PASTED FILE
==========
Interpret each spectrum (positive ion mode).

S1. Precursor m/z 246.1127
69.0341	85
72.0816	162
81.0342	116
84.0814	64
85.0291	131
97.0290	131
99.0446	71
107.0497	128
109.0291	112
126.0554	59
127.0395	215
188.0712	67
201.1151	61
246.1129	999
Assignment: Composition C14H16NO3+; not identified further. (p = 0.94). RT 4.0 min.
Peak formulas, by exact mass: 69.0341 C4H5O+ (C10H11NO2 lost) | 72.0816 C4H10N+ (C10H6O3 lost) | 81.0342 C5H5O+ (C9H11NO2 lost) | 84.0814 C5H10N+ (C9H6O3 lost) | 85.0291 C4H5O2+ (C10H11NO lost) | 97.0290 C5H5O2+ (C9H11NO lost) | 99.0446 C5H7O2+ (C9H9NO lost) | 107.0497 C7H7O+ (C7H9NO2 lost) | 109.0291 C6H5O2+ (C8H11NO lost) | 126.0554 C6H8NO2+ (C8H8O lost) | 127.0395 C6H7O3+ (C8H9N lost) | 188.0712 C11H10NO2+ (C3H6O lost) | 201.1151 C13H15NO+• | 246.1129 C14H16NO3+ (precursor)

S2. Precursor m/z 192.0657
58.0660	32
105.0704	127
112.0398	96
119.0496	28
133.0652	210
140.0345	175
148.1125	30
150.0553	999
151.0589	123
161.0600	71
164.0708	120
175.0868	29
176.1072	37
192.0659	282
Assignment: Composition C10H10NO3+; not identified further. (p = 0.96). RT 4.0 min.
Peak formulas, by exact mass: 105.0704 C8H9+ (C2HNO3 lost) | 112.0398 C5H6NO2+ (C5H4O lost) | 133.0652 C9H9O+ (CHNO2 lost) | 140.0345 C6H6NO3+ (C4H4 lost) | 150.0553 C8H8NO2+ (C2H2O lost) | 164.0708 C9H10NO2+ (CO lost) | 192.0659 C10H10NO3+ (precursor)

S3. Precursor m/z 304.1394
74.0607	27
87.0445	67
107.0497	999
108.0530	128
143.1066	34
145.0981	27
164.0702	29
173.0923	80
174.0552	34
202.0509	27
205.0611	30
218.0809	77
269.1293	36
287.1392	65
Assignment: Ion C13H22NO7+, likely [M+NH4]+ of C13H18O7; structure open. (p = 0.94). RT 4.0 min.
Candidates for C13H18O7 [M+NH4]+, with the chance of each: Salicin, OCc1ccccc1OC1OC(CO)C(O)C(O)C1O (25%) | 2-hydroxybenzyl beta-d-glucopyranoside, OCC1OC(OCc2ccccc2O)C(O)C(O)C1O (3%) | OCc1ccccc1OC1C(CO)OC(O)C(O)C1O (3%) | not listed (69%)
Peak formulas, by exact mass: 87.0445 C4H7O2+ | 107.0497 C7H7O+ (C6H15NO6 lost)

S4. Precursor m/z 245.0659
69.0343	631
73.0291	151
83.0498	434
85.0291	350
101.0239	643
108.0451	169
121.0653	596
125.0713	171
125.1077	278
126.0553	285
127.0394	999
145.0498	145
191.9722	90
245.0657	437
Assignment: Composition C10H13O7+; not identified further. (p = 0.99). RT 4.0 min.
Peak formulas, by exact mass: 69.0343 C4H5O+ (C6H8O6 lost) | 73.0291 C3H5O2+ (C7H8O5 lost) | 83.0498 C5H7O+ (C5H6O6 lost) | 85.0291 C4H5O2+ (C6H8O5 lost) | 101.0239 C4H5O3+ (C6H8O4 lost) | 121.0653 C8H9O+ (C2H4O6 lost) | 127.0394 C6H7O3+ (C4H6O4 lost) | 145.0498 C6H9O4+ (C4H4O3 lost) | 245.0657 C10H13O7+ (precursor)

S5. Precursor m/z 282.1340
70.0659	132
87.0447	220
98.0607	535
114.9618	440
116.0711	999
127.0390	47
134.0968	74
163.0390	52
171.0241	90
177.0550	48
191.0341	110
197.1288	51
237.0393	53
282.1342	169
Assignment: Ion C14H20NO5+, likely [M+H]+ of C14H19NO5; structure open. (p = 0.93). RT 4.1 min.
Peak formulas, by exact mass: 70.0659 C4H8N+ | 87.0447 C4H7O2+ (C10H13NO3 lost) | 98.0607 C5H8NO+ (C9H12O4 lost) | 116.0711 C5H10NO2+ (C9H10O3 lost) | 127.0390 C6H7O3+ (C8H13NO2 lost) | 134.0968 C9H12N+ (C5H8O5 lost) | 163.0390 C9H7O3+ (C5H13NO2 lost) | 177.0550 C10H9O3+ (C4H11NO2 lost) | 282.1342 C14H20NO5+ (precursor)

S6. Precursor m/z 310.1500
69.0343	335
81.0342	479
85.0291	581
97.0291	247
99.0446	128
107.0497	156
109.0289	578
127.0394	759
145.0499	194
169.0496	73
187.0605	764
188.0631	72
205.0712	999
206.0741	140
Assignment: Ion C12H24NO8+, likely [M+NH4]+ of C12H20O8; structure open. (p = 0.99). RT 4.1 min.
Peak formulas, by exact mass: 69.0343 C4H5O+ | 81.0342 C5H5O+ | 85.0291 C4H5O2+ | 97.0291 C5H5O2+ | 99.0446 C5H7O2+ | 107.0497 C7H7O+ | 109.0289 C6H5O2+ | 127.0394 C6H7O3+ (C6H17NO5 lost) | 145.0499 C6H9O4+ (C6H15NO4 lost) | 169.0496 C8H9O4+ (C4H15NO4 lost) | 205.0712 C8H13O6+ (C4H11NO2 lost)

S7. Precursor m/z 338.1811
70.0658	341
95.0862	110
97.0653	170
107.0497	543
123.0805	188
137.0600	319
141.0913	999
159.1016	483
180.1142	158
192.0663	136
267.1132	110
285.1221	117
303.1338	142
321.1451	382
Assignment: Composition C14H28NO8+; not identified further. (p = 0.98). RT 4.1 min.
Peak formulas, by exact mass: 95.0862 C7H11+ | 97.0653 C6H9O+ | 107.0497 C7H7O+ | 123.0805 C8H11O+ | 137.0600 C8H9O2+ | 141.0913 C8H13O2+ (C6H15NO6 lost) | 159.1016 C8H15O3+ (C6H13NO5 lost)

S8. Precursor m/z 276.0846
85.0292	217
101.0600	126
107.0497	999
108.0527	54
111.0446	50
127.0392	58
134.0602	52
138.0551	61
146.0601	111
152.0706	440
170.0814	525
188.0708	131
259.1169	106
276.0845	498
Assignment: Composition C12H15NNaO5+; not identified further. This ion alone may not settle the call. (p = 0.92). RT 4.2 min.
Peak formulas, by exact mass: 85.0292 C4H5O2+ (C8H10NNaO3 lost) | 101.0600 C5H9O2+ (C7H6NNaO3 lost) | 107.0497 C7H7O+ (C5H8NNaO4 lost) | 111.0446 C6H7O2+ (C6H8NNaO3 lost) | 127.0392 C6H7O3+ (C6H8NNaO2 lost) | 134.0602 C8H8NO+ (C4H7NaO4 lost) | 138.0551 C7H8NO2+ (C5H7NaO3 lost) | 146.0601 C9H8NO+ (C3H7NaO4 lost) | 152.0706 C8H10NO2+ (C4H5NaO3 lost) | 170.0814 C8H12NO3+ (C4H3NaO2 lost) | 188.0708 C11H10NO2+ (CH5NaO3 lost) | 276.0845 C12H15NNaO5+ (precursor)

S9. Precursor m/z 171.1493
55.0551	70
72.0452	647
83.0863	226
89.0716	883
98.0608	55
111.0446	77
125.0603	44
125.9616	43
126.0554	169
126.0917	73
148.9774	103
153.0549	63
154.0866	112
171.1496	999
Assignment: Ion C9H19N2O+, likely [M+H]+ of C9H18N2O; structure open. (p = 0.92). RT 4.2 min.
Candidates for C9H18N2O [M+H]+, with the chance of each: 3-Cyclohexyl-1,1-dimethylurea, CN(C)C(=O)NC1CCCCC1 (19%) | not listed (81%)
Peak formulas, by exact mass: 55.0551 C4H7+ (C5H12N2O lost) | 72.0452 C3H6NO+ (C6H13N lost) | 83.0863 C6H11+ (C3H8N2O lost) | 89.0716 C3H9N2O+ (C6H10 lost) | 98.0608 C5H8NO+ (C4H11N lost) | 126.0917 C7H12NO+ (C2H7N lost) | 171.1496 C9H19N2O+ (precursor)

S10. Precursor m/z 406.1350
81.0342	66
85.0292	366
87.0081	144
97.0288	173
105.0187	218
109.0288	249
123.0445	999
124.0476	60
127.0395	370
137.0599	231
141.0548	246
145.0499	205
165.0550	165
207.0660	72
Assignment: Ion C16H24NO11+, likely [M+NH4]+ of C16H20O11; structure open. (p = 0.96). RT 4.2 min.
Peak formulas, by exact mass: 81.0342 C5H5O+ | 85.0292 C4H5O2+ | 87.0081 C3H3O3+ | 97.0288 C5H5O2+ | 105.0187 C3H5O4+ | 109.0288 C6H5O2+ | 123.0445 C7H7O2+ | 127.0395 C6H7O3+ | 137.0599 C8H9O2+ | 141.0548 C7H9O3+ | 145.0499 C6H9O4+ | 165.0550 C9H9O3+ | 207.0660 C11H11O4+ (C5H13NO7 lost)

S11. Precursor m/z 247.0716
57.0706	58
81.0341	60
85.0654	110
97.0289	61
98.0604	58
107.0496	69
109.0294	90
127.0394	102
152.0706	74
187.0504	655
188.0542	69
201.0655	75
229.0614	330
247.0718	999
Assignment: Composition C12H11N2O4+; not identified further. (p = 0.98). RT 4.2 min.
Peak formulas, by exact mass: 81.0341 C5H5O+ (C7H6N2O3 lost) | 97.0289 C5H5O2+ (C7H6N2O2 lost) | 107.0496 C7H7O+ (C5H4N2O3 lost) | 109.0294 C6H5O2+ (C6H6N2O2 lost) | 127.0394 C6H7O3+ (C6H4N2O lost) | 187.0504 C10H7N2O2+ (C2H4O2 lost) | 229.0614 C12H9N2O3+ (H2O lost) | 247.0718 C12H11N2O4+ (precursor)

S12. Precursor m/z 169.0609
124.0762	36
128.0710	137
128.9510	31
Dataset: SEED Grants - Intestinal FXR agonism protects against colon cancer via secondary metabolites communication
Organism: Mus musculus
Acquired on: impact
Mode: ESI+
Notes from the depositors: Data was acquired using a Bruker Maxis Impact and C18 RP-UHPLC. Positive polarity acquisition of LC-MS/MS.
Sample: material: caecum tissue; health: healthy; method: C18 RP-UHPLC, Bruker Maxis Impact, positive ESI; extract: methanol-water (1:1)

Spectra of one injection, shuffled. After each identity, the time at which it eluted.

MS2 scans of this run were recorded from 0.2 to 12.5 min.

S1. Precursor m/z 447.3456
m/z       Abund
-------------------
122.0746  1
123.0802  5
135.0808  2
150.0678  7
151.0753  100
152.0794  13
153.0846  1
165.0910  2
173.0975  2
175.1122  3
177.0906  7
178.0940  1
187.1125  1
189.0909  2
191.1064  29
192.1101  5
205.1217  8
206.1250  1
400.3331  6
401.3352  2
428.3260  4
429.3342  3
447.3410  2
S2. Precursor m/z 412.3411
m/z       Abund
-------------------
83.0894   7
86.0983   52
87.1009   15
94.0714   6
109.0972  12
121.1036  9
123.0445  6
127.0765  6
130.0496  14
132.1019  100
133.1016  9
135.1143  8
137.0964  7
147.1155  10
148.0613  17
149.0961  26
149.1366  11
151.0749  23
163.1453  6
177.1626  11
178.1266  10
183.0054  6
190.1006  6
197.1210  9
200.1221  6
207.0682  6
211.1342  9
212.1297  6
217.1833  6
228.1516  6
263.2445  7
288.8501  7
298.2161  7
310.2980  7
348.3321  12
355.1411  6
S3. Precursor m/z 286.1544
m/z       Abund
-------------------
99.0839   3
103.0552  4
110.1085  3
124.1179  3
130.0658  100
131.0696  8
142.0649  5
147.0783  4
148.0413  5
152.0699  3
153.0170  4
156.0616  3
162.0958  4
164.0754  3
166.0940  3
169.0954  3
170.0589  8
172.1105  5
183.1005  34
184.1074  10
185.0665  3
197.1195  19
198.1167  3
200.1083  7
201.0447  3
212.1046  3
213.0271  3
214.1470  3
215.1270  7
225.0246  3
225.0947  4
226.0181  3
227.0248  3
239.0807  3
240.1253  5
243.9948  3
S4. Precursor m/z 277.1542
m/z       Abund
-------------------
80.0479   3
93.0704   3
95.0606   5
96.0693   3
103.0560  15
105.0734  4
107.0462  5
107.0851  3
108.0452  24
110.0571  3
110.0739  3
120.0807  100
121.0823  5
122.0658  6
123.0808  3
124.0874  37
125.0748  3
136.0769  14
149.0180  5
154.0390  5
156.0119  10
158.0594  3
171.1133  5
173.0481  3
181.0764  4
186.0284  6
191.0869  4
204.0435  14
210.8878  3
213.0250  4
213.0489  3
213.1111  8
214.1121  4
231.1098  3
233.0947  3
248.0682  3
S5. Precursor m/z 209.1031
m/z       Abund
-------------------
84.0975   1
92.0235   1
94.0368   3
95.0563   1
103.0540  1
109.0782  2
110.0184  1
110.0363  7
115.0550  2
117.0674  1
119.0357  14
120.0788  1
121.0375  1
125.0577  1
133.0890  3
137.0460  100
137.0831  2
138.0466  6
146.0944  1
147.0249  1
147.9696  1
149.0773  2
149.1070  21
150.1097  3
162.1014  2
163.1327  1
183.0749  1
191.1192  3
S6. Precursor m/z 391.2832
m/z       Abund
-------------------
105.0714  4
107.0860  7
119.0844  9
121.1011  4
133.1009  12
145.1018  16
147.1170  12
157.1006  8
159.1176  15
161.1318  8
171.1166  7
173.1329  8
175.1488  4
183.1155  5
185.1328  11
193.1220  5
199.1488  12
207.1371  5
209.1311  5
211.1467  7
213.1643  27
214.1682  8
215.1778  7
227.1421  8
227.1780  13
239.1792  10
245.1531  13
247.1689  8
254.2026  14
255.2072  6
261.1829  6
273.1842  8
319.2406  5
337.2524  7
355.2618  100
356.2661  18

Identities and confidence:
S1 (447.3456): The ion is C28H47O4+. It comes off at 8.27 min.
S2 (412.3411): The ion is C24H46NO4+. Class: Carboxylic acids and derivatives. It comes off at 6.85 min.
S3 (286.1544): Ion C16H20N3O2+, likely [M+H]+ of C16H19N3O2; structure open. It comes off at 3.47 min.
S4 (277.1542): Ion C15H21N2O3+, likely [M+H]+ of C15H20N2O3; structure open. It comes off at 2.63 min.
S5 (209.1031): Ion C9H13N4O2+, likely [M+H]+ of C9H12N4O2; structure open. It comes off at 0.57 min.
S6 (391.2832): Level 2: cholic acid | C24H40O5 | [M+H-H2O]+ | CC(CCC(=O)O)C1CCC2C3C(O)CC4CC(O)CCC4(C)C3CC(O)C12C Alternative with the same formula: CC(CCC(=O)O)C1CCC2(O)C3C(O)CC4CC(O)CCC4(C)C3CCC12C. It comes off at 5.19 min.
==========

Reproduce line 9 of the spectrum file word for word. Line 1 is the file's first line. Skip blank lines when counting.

99.0446	71